alluded to the possibility of setting up a good government in the Sudan. I quite agree that a good government is essential to us in the Sudan. It is the only dyke we can really erect to keep out this inundation of barbarism and fanatical forces.
All those advantages can be obtained if England will lay down a definite policy and will adhere to it, but„ consistency of policy is absolutely necessary. We have to assure our friends that we shall stand by them; we have to assure our enemies that we are permanently to be feared. The blunders of the last three years have placed us in the presence of terrible problems and difficulties. We have great sacrifices to make. This railway will be an enormous benefit to Africa, but do not let us conceal from ourselves that it is a task of no small magnitude. If you are to carry this railway forward you will not only have to smash the Mahdi, but Osman Digna also.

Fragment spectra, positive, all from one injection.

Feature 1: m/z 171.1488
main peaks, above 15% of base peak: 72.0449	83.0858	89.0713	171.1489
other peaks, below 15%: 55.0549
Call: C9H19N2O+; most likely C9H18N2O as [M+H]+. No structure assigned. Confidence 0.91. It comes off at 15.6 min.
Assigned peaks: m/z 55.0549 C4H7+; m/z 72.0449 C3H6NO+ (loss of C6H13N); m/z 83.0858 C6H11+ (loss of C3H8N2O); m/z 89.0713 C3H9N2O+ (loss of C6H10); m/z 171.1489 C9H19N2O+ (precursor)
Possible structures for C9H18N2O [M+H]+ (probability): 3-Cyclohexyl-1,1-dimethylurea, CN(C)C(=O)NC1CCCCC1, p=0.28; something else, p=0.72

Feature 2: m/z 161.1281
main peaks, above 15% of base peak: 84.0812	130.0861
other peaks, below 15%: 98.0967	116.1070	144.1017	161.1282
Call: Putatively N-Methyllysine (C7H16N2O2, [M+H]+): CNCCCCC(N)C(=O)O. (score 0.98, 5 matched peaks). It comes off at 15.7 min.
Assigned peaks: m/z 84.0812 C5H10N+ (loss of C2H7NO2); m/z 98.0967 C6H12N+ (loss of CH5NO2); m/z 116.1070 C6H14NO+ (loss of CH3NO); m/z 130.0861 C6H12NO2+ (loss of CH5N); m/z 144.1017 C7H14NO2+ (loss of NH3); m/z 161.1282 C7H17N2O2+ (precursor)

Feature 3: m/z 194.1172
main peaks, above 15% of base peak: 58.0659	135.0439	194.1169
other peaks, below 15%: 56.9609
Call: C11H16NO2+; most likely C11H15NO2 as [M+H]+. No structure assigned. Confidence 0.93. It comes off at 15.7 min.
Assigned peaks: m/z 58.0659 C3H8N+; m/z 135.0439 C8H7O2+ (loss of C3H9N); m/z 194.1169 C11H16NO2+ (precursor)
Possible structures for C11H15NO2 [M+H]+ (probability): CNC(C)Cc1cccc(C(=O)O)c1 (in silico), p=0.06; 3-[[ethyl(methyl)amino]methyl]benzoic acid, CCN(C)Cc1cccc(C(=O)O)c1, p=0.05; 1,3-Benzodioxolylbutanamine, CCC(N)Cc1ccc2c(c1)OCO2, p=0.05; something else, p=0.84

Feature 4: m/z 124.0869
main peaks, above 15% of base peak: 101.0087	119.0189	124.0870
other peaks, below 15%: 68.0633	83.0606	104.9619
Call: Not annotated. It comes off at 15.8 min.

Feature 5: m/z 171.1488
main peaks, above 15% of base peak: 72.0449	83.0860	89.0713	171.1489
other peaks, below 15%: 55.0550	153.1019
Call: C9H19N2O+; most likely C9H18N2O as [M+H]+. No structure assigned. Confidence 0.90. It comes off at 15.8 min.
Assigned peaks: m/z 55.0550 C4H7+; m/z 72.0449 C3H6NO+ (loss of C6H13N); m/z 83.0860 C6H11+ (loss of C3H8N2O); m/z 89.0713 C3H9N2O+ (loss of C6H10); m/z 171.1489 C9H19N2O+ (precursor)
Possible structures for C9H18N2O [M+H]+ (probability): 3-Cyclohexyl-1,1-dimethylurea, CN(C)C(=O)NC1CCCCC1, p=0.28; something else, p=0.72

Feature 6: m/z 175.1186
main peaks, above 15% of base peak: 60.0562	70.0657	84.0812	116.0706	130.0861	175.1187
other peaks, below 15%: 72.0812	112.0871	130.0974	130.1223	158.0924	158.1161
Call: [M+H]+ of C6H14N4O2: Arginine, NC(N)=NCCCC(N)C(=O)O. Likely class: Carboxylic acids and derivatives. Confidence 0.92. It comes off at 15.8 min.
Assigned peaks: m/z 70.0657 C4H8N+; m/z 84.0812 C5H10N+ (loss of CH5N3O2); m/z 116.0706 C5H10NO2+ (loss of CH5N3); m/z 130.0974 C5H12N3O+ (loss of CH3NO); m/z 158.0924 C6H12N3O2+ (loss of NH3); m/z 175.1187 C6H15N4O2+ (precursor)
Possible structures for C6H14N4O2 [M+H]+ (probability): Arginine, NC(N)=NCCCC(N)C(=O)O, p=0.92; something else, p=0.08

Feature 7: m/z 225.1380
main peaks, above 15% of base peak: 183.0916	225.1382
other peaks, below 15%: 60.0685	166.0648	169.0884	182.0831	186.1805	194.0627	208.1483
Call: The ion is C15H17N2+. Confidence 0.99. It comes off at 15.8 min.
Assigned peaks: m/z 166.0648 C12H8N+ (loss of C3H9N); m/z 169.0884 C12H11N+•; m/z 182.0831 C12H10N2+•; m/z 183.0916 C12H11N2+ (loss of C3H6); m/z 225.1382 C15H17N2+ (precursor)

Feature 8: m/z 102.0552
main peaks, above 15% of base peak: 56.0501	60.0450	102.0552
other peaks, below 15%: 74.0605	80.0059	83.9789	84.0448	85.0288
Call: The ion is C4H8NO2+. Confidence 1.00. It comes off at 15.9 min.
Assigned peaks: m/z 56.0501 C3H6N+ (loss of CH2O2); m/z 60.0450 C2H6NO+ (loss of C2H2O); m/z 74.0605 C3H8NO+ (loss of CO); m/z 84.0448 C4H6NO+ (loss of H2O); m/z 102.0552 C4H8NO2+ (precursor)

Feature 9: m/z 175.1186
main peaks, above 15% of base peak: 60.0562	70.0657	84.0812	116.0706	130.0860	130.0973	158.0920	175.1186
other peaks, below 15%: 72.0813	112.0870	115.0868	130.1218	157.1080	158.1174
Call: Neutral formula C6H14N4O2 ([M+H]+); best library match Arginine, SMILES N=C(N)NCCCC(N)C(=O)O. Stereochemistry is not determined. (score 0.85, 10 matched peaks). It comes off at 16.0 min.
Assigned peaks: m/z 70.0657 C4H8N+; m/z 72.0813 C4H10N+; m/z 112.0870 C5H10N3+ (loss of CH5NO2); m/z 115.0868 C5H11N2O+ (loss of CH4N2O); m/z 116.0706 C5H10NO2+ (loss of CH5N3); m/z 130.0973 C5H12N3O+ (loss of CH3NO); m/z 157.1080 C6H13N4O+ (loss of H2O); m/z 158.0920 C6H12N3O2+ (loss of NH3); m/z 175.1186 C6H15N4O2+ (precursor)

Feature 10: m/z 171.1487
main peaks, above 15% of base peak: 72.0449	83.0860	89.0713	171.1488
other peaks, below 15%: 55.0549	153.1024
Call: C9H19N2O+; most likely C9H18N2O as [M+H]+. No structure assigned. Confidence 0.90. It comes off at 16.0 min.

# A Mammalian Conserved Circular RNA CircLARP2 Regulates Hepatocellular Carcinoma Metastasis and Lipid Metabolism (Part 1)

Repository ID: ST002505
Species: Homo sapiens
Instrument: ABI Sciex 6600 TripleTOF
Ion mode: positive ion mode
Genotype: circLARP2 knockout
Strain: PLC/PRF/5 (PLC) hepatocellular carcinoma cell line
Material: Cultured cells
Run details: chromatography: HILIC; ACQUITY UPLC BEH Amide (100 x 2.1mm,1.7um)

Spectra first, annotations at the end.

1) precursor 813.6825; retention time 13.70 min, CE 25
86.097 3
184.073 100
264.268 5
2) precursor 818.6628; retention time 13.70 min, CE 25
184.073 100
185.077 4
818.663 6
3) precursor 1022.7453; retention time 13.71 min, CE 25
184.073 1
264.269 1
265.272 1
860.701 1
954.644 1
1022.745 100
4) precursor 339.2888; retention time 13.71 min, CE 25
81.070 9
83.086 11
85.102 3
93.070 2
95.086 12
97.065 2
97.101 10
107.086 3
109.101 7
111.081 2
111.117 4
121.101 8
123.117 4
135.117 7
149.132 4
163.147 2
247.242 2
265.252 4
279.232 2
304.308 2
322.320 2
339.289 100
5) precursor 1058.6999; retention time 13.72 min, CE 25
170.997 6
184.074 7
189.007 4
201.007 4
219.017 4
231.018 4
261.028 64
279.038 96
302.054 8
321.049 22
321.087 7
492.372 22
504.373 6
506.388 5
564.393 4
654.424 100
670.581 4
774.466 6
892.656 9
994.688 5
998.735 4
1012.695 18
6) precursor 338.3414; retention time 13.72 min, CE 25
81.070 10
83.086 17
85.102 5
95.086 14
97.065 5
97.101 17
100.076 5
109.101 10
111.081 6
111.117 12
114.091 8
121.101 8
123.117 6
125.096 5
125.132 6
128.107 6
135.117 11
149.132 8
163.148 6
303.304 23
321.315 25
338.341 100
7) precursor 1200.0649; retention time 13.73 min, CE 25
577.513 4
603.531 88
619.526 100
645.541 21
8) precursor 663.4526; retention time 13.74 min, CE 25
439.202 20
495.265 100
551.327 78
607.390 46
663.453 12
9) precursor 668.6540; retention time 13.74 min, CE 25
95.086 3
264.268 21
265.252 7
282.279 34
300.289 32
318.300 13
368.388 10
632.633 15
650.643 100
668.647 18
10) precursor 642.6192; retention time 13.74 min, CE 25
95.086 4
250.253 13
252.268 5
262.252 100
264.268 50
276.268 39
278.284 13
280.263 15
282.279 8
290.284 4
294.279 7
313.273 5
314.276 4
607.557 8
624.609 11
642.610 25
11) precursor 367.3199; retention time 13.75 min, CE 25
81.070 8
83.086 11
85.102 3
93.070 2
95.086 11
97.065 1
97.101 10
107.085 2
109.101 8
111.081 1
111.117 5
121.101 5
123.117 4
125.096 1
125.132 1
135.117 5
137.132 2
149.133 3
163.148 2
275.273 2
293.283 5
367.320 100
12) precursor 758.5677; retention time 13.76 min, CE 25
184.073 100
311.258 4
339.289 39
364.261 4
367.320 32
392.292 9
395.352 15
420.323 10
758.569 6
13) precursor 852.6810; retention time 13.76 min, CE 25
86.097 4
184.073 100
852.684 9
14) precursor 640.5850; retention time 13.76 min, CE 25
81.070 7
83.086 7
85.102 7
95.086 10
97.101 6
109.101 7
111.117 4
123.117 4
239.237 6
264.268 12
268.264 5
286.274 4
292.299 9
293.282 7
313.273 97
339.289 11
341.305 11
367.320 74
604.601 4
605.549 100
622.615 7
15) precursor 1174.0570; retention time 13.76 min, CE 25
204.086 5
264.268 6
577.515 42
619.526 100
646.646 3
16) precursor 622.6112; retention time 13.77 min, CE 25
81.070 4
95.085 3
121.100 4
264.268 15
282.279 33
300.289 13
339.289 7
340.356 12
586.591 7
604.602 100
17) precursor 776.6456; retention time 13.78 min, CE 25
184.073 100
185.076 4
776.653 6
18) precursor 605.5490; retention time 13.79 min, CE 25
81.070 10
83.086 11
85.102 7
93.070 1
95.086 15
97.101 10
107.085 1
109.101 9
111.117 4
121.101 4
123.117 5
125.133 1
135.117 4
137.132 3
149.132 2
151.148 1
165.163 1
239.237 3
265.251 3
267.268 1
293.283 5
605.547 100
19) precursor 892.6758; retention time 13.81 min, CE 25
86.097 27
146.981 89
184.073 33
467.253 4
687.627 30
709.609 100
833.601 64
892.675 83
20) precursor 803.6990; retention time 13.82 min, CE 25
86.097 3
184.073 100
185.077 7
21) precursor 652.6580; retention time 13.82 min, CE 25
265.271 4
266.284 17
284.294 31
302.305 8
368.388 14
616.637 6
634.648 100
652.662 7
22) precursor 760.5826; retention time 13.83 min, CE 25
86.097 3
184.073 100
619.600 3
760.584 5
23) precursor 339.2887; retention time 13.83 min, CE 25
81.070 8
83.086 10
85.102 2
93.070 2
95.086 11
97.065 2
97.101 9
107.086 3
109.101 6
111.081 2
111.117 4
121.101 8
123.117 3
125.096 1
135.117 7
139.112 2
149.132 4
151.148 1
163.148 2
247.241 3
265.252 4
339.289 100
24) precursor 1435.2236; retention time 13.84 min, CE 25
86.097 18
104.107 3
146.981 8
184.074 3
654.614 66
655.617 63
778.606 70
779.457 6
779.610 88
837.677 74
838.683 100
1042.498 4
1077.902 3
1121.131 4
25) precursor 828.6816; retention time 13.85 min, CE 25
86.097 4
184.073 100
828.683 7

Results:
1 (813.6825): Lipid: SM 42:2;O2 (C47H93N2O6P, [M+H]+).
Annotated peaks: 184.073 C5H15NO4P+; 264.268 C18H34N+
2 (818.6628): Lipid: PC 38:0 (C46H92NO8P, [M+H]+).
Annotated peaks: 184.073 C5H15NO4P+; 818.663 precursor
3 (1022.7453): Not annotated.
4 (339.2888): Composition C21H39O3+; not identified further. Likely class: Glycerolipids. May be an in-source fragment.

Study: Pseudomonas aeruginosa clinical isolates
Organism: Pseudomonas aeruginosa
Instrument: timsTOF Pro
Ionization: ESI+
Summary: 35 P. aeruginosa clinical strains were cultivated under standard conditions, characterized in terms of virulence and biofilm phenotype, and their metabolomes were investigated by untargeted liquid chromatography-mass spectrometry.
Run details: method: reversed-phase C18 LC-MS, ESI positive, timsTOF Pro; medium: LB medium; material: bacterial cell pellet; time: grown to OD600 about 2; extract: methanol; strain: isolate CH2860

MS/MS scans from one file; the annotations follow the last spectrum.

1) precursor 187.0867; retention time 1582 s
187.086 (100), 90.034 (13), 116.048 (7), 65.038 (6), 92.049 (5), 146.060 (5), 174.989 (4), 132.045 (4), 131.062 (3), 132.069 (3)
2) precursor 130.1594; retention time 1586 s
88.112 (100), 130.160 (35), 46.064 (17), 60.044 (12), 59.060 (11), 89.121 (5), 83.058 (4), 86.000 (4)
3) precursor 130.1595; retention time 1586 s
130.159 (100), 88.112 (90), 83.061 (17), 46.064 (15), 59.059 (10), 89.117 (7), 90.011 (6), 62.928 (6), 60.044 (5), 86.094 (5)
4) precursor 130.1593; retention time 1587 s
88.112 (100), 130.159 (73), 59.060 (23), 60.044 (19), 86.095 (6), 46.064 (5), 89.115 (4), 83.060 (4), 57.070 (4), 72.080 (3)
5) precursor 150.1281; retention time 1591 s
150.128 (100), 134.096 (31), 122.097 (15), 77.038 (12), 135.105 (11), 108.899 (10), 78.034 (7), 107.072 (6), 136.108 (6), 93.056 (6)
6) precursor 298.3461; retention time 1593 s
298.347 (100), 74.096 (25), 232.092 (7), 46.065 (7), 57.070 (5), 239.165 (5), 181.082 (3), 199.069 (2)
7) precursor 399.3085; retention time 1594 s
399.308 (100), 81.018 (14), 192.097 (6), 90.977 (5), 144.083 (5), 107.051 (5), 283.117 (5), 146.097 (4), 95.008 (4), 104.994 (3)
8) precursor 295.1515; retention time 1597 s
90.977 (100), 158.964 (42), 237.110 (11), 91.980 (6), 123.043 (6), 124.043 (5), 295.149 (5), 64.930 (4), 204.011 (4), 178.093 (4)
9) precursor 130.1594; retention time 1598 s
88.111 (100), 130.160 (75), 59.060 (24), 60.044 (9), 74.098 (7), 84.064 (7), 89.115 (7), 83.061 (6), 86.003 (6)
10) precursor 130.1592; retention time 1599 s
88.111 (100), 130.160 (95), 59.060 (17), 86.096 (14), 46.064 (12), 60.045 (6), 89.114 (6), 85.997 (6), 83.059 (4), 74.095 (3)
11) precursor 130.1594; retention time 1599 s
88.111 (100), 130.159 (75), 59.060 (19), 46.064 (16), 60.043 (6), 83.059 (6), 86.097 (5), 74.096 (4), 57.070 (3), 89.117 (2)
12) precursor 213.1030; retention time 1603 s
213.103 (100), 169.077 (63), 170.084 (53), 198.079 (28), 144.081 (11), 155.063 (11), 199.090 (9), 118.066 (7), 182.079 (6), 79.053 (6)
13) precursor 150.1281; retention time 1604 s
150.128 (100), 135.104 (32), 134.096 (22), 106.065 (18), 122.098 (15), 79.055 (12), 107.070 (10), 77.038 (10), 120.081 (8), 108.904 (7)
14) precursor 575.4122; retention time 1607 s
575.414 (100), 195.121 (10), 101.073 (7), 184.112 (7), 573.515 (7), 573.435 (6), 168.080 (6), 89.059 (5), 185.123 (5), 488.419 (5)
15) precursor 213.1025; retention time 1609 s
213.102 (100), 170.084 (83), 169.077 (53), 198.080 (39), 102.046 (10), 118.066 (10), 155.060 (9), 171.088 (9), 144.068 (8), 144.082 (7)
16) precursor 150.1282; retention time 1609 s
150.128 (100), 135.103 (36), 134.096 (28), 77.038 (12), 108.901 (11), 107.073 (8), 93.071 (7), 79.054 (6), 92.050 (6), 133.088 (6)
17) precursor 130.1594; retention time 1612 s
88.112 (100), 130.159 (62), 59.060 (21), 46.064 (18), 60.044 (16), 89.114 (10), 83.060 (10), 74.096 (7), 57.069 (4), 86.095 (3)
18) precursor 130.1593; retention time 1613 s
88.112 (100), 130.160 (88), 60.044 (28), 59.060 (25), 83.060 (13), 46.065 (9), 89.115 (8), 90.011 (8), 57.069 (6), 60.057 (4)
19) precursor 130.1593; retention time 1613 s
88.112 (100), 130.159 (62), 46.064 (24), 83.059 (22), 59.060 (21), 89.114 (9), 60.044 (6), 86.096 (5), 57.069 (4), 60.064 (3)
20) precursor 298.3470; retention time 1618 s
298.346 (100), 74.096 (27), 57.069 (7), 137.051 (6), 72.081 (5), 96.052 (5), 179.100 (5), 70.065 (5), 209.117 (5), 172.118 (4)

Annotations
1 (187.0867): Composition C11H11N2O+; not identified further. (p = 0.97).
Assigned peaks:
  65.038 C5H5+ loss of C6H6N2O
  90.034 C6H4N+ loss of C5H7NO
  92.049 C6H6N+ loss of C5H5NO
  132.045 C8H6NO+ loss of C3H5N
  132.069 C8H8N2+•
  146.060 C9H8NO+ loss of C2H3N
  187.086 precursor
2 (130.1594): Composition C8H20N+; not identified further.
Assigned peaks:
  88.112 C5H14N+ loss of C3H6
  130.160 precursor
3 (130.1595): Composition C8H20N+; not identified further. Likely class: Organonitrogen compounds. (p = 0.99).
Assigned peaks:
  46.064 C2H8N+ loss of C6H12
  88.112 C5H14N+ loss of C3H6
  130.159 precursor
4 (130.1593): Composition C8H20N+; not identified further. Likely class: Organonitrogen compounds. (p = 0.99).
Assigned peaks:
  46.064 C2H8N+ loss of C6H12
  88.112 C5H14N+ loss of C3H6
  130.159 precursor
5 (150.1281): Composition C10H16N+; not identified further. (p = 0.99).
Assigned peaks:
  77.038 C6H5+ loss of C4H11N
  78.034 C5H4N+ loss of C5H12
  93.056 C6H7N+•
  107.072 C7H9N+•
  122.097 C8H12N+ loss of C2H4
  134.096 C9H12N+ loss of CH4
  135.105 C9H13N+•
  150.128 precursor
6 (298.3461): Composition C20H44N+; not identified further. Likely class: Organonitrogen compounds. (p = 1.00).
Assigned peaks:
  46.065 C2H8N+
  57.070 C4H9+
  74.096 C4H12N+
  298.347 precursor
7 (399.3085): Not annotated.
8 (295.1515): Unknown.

All this will involve great sacrifices and the expenditure not only of much money, but of more of the English blood of which the noblest has already been poured forth. And we are not so strong as we were. At first all nations sympathized with us, but now they look on us coldly and even with hostility. Those who were our friends have become indifferent, those who were indifferent have become our adversaries; and if our misfortunes and disasters go on much longer we shall have Europe saying that they